Saint Hilda's House

through the gates and into the city

Christ Testing us on the Street

You can also read this piece in the St. Hilda's House Winter Quarterly.

In the 14th chapter of Luke’s Gospel, Jesus says to his disciples and the crowd that has gathered, “When you give a luncheon or dinner, do not invite your friends, your brothers or relatives, or your rich neighbors; if you do, they may invite you back and so you will be repaid. But when you give a banquet, invite the poor, the crippled, the lame, the blind, and you will be blessed. Although they cannot repay you, you will be repaid at the resurrection of the righteous."

Not every day, not every week, but sometimes, life chooses a moment to test us.  To see if we are able walk the walk, instead of just talking the talk.  One such moment happened to me this past Monday.  We were expecting a historic amount of snowfall starting in the afternoon, so I decided to walk to work to try and avoid the hassle and stress of driving in the snowy conditions.  After a relatively normal twenty minute walk, I arrived at the intersection of Chapel and Olive streets where my workplace, The Episcopal Church of Saint Paul and Saint James, is located.  While waiting for the crosswalk sign to change, I noticed a figure on the front step of the church, right next to the red front door.  They were shrouded in what seemed to be a big gray poncho, unmoving in the beginnings of the day’s snowfall.   I am a bit ashamed to admit that my first thoughts were those of avoidance and fear.  I thought it might be easier for me to go in through the back door and not deal with this person, or even worse to go through the front door and act as though they weren’t there.   

That was the moment when my better angels kicked in, and essentially told me to get my act together, to act like I was raised to, to treat whoever this stranger was as an equal, as someone who needed my response, to see them as Jesus.  I crossed the street, and got the banana I had brought for the day out of my bag, ready to hand it over, when I realized this person had not moved since I had noticed them. I prayed to God hoping they were not dead, because selfishly I did not want to have to deal with a dead person first thing on a Monday morning.  It was not until I reached the base of the steps that I finally realized that this figure was not a real person, but rather an incredibly realistic statue of Jesus dressed as a beggar. I then saw on the outstretched hand of the statue a wound, meant to represent the ones he suffered from his crucifixion.  I was completely floored.  This statue had turned my day upside down, I felt very satisfied with my final decision, but extremely disappointed in my first thoughts upon see the figure at our door.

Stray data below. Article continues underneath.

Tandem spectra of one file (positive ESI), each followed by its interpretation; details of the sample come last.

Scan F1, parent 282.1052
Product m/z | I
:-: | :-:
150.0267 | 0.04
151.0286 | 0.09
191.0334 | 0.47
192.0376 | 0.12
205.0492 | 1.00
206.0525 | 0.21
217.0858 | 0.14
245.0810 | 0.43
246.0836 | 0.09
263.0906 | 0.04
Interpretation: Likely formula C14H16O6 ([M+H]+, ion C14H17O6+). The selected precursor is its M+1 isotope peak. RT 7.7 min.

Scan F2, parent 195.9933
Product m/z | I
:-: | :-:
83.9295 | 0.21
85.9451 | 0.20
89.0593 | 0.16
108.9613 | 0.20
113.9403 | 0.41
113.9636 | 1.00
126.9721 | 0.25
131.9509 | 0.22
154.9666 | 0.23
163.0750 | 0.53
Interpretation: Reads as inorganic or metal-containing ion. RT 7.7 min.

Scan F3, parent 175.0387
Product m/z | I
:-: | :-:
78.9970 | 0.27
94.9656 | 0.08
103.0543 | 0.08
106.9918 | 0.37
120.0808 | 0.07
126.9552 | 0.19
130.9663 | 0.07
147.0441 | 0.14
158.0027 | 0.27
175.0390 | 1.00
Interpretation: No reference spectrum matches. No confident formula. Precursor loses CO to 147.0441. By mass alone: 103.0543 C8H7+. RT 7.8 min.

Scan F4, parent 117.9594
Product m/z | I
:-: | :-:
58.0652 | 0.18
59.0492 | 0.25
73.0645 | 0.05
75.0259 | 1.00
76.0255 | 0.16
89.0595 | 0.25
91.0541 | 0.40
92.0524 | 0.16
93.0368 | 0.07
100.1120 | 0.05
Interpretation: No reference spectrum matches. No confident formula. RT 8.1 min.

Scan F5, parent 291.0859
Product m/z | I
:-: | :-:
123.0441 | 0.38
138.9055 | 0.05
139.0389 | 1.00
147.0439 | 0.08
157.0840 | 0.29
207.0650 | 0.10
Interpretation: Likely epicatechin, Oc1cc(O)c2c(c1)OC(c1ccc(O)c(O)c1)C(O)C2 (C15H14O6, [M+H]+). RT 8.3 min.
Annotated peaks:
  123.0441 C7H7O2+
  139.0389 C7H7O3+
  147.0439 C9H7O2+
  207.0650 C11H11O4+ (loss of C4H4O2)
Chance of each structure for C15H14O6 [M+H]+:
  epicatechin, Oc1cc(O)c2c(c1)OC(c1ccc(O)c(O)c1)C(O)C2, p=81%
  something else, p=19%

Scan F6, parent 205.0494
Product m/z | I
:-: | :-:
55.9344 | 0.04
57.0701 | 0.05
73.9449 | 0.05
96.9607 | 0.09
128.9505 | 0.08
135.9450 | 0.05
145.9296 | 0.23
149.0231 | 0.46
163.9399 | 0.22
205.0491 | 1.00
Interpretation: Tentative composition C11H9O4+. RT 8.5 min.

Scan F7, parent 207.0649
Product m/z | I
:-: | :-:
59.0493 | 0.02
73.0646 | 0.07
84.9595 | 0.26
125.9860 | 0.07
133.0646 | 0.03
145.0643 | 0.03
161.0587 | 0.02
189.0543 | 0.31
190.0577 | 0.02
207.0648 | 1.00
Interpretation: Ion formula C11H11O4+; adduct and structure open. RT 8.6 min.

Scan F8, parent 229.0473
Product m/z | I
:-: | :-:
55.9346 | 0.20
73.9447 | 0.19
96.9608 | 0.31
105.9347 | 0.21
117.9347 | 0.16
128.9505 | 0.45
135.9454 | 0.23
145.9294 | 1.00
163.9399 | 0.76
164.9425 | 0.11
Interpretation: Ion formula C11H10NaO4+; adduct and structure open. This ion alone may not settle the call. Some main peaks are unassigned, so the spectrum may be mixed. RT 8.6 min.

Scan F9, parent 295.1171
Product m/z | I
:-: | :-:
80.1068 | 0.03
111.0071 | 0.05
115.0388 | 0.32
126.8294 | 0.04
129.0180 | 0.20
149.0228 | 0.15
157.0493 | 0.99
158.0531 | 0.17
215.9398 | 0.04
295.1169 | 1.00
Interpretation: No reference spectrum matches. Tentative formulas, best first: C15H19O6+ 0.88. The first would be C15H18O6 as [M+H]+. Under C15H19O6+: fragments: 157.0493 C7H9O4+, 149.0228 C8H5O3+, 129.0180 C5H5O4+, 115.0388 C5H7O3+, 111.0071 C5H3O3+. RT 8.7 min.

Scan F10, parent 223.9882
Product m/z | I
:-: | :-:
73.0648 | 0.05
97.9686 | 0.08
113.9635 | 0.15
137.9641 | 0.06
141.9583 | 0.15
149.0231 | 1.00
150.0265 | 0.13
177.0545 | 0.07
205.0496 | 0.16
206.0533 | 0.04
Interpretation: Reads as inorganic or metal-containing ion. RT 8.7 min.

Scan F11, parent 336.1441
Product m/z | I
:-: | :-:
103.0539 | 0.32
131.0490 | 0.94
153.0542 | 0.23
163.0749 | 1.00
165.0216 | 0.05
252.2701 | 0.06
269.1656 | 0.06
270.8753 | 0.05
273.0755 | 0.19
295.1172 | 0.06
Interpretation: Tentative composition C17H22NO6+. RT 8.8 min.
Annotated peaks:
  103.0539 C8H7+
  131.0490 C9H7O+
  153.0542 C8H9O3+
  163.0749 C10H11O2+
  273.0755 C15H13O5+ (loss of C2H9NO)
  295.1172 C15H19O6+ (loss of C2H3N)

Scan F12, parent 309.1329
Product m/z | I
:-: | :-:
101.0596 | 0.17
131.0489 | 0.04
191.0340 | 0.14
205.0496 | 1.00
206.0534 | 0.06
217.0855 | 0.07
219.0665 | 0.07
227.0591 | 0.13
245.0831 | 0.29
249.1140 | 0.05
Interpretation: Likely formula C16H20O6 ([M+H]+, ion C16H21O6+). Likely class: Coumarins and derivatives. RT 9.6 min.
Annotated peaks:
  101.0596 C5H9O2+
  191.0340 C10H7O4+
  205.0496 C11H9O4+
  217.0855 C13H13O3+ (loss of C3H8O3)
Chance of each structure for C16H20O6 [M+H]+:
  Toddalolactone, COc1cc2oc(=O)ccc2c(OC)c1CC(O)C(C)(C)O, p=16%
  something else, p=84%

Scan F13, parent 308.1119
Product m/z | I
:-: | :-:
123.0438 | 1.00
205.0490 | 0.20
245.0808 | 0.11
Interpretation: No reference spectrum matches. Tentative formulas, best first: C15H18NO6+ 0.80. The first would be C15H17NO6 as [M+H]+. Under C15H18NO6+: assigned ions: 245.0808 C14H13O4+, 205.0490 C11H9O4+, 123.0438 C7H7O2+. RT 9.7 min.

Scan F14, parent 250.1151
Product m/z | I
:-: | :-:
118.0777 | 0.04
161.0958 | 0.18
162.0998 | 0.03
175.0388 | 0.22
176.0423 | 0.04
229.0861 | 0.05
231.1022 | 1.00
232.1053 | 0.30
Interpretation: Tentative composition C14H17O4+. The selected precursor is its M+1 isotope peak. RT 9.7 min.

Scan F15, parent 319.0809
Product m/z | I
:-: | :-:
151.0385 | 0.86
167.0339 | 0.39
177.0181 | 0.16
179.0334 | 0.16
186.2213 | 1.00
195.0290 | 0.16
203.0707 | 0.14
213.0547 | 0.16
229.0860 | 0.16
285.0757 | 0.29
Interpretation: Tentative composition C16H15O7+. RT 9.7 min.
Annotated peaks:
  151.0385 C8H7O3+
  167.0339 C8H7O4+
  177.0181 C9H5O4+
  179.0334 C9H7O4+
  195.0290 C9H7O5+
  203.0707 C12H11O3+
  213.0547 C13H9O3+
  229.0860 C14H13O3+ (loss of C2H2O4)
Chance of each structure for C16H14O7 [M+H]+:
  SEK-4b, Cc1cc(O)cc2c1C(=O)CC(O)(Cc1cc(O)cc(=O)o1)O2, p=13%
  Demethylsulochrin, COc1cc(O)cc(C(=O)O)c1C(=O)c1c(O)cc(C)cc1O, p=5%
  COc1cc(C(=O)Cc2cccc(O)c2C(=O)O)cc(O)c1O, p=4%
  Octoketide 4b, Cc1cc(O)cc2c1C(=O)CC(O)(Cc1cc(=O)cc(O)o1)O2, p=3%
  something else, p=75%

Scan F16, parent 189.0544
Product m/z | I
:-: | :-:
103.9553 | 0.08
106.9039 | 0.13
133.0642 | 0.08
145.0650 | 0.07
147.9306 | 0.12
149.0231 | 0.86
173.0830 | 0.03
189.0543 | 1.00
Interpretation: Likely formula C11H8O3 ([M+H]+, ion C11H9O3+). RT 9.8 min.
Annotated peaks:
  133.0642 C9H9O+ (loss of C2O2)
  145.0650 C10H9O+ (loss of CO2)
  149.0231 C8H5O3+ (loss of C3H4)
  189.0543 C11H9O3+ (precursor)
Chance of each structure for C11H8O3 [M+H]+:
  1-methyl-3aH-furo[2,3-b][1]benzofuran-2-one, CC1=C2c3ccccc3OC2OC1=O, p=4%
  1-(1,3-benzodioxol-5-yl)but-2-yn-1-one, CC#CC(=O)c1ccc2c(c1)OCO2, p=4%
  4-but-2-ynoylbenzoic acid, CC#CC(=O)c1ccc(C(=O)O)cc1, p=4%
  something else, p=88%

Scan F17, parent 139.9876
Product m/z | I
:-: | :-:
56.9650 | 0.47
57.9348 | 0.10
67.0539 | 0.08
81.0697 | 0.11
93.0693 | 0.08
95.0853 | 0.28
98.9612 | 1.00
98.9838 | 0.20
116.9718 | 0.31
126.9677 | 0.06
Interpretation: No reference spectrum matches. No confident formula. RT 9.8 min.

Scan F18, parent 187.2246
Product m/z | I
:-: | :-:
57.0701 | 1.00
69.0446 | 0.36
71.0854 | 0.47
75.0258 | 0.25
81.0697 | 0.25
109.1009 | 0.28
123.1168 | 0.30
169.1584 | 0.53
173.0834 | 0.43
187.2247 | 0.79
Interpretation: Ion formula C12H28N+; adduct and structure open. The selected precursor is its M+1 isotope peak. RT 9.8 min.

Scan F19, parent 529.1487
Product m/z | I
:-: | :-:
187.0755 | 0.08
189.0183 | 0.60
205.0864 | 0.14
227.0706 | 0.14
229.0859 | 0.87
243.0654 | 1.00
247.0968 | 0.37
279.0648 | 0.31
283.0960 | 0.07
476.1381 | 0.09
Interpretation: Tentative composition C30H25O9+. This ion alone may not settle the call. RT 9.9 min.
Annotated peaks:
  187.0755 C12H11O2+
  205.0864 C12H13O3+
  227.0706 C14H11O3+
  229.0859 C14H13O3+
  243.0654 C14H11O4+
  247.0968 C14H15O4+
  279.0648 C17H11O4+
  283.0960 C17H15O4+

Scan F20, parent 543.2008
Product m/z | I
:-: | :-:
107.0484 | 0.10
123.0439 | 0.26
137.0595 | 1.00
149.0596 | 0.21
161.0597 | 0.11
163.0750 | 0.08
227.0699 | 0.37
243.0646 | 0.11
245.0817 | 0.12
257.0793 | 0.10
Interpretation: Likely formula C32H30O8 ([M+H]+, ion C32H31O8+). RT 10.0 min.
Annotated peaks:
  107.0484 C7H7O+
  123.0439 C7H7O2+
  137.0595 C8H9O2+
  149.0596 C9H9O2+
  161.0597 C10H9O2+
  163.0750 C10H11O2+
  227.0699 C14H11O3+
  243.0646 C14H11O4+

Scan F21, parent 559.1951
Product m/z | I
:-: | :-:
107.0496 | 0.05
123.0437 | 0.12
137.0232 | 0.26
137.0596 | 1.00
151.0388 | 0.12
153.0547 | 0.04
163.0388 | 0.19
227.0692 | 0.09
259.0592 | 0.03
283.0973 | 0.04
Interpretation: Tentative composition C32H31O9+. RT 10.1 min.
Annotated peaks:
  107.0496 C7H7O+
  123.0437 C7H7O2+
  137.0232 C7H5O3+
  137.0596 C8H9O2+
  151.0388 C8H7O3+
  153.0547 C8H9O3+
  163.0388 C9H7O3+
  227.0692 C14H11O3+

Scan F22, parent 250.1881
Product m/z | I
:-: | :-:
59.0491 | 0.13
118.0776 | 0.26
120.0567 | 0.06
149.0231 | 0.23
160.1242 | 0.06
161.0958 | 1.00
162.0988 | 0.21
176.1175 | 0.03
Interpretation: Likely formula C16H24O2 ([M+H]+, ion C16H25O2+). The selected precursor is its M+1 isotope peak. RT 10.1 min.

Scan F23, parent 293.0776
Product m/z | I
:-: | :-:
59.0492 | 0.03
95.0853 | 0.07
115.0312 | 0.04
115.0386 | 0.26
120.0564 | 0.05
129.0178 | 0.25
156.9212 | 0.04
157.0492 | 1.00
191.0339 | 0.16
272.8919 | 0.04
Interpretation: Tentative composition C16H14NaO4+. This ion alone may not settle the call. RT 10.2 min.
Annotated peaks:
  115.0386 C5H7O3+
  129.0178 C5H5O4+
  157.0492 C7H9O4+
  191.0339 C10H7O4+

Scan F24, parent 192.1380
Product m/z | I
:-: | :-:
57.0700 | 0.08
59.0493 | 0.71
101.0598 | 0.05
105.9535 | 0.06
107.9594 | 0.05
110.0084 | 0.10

The statue is a recreation of one that sits outside Rome’s largest hospital.  It is making its way around the Episcopal Churches in Connecticut throughout 2015. My boss had the statue installed without telling anyone it would be there Monday morning.  I am so glad that I had this experience unknowingly, because the majority of the tests that life throws at are going to come at the times we are least prepared for them.  Of course this would happen to me on a day I decided to walk to work with a blizzard on a way.  I don’t think I would have even noticed the statue if I had driven like normal.  Don’t get me wrong, I am not writing this piece to show how much of a Saint I am.   Quite the opposite, actually: I wanted to show that even a person like me who works at a food pantry, preaches social justice, and tries to be a follower of Jesus, that I have moments of temptation to go the easy route, instead of the right one.  In the tests of life it is easy to think that there are multiple answers, but when we get honest with ourselves it is a clear answer, from the mouth of Jesus himself, “Although they cannot repay you, you will be repaid at the resurrection of the righteous.”